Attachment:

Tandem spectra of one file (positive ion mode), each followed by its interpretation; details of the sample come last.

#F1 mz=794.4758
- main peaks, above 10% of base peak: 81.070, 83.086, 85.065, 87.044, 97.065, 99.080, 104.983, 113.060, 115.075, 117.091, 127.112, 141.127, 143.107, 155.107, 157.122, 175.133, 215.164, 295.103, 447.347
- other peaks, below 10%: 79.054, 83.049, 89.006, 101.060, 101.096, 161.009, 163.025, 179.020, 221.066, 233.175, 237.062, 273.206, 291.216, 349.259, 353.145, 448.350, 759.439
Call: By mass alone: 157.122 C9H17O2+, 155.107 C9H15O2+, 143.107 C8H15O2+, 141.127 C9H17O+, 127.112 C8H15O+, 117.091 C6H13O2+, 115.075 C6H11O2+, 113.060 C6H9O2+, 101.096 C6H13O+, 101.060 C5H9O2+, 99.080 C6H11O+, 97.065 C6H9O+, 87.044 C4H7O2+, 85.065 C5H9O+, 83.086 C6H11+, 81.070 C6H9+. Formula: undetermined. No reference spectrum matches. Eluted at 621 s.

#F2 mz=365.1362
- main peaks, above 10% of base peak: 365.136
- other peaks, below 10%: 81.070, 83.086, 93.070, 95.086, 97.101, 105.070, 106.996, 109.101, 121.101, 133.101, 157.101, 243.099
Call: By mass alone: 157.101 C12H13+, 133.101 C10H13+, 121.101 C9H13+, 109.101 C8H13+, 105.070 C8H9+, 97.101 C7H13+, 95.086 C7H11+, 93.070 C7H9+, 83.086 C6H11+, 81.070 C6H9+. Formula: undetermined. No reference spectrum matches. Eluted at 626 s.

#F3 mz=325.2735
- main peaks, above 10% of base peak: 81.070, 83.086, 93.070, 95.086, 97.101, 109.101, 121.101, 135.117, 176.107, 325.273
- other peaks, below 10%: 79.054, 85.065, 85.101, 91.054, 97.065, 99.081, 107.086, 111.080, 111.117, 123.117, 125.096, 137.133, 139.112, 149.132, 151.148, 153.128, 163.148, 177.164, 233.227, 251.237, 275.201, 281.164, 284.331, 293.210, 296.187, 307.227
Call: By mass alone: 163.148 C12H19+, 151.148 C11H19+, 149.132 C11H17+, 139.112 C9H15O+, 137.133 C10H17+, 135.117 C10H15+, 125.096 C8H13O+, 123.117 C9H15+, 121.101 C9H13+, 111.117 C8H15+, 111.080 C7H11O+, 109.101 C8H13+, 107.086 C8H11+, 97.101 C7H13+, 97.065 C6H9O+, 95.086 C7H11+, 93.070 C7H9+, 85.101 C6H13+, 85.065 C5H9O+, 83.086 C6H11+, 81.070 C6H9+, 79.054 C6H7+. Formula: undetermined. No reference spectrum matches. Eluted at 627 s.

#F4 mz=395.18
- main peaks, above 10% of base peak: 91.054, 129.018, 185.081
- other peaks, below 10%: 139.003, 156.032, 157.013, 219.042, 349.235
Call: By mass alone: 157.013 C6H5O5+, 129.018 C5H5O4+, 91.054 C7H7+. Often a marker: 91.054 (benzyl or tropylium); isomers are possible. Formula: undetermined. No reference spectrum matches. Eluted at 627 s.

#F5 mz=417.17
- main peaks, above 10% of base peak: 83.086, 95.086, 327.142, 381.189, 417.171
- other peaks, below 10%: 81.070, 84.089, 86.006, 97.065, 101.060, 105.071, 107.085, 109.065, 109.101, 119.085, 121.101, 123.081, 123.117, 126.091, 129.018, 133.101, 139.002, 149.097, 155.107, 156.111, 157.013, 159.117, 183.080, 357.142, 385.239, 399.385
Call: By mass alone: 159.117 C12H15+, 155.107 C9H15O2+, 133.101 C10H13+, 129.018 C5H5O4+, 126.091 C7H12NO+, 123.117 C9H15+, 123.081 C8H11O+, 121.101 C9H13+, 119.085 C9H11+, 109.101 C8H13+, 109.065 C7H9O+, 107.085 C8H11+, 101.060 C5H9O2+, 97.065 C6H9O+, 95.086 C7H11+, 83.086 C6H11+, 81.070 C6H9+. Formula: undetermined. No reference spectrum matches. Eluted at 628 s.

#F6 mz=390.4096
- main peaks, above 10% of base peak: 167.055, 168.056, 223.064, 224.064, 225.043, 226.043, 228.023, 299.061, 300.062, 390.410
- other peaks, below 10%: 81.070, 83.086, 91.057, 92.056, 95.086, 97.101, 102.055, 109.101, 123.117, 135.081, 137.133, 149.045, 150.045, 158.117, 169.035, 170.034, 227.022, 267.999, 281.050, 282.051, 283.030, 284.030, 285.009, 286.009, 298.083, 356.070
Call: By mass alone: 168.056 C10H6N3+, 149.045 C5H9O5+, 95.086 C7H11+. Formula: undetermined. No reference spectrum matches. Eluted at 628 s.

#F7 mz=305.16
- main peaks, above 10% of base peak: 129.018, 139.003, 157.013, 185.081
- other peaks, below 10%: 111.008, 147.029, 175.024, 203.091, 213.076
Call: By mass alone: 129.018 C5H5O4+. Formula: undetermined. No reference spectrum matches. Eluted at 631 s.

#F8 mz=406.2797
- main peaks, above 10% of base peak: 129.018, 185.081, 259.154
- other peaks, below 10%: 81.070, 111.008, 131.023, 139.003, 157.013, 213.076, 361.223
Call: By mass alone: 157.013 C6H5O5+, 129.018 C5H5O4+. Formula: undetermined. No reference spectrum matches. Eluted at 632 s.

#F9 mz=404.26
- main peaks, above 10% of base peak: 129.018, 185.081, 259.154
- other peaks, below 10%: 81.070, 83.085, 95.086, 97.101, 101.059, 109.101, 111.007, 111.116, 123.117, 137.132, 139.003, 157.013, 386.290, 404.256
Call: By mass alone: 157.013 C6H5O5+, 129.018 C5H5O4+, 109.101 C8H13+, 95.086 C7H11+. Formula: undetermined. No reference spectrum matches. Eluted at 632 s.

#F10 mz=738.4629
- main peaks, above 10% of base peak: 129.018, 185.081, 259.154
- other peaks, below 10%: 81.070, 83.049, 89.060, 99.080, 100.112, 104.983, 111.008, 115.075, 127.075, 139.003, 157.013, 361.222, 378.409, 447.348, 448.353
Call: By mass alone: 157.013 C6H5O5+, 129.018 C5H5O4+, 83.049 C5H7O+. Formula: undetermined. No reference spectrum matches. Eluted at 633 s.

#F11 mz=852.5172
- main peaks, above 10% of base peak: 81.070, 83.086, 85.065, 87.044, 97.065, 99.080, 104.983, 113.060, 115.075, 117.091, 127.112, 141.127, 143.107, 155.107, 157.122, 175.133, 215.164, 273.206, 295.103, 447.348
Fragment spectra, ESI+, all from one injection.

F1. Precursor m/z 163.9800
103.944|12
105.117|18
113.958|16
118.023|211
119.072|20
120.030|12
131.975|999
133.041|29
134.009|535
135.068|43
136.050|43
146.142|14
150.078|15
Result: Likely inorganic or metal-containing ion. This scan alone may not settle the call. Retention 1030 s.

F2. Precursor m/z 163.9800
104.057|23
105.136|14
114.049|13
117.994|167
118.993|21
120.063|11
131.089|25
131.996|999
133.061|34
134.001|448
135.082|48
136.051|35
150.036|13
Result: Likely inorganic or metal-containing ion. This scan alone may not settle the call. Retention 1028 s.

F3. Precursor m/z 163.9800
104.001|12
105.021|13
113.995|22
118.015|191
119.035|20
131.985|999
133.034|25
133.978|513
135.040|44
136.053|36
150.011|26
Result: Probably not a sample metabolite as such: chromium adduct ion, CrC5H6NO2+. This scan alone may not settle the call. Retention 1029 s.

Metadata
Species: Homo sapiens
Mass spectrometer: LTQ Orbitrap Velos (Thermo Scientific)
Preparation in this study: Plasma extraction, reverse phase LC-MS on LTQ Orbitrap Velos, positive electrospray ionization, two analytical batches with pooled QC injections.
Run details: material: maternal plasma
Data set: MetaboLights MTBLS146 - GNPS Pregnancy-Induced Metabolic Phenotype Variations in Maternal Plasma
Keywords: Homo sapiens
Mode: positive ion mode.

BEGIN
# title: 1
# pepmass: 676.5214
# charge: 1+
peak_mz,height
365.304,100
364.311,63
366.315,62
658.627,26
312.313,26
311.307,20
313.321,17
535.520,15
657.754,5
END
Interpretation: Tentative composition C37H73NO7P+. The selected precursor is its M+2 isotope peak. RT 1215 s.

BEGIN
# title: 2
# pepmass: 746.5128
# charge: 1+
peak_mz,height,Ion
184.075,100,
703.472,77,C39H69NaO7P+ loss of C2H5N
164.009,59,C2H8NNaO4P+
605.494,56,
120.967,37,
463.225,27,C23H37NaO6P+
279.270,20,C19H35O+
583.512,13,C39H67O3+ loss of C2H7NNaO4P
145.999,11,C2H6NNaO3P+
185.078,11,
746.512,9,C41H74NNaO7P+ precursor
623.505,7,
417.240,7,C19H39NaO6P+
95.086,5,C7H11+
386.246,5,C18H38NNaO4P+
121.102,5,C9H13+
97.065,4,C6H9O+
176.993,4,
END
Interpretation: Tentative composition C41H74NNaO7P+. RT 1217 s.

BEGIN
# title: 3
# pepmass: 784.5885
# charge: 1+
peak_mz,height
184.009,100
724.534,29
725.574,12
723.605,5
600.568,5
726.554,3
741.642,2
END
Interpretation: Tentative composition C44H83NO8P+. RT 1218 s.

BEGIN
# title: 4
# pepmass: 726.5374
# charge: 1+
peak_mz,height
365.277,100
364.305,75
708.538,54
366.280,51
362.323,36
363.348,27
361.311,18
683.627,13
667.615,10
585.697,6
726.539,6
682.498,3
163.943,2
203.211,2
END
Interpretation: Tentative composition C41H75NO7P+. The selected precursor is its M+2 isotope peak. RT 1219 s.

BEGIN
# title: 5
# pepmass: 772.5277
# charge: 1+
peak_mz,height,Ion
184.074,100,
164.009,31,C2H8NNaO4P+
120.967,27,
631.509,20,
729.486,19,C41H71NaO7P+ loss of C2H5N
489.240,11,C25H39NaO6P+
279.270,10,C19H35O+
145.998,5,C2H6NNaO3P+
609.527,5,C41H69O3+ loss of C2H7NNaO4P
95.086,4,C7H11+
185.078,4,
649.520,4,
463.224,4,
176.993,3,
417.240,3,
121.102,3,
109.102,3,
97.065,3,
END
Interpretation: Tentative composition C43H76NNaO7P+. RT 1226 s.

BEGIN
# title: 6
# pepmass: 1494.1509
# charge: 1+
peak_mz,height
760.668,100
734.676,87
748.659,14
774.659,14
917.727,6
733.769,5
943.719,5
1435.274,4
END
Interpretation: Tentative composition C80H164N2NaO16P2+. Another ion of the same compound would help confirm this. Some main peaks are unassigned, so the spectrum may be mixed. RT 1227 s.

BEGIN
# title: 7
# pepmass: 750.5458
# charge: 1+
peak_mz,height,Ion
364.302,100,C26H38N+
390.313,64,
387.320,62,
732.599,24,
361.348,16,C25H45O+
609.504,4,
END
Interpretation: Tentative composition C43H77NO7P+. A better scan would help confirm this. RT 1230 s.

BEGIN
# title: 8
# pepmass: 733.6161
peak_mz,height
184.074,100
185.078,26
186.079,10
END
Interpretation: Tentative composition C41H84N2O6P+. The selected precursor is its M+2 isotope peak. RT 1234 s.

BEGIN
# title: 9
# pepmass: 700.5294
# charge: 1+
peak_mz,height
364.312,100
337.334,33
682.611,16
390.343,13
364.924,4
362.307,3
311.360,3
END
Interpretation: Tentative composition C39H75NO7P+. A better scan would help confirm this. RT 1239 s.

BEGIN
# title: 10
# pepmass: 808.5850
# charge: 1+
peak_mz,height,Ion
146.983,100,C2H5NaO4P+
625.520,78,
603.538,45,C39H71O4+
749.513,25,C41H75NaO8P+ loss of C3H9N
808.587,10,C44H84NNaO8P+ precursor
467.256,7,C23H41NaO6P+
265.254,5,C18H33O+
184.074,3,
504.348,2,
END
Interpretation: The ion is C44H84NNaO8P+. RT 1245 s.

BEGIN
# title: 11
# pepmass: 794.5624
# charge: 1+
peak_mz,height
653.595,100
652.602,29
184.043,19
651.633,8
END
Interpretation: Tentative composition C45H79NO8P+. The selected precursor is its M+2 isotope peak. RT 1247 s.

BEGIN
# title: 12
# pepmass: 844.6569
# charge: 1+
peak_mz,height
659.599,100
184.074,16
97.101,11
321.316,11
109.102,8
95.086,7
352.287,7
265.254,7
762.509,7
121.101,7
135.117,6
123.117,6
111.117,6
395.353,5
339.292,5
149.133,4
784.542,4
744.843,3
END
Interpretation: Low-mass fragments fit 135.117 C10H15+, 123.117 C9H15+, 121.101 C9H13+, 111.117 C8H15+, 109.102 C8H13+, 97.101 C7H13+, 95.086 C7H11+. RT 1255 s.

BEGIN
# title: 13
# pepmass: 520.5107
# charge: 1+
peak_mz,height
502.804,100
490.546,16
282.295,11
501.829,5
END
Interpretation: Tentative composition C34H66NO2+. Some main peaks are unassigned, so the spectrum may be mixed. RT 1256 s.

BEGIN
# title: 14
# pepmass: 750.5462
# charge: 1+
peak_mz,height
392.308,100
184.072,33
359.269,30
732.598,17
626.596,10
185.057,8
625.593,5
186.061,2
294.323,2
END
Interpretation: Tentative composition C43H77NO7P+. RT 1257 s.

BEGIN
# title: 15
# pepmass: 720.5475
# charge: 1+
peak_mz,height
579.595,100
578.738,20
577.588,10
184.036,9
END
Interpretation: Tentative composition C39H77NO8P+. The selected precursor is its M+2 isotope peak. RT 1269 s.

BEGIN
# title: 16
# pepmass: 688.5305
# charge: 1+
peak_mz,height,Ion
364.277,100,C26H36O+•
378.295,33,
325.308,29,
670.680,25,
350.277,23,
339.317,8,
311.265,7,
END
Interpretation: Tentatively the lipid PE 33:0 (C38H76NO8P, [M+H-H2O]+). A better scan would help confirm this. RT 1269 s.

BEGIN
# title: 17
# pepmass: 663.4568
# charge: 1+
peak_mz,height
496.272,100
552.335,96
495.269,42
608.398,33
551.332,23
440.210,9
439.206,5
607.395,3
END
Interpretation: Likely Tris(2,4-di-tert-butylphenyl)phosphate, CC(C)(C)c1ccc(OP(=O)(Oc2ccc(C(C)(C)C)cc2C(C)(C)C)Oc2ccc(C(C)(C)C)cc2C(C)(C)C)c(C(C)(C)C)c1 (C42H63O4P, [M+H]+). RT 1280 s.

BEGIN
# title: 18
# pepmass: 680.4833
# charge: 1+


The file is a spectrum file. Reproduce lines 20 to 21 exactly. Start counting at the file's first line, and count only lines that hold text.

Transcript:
- other peaks, below 10%: 81.070, 84.089, 86.006, 97.065, 101.060, 105.071, 107.085, 109.065, 109.101, 119.085, 121.101, 123.081, 123.117, 126.091, 129.018, 133.101, 139.002, 149.097, 155.107, 156.111, 157.013, 159.117, 183.080, 357.142, 385.239, 399.385
Call: By mass alone: 159.117 C12H15+, 155.107 C9H15O2+, 133.101 C10H13+, 129.018 C5H5O4+, 126.091 C7H12NO+, 123.117 C9H15+, 123.081 C8H11O+, 121.101 C9H13+, 119.085 C9H11+, 109.101 C8H13+, 109.065 C7H9O+, 107.085 C8H11+, 101.060 C5H9O2+, 97.065 C6H9O+, 95.086 C7H11+, 83.086 C6H11+, 81.070 C6H9+. Formula: undetermined. No reference spectrum matches. Eluted at 628 s.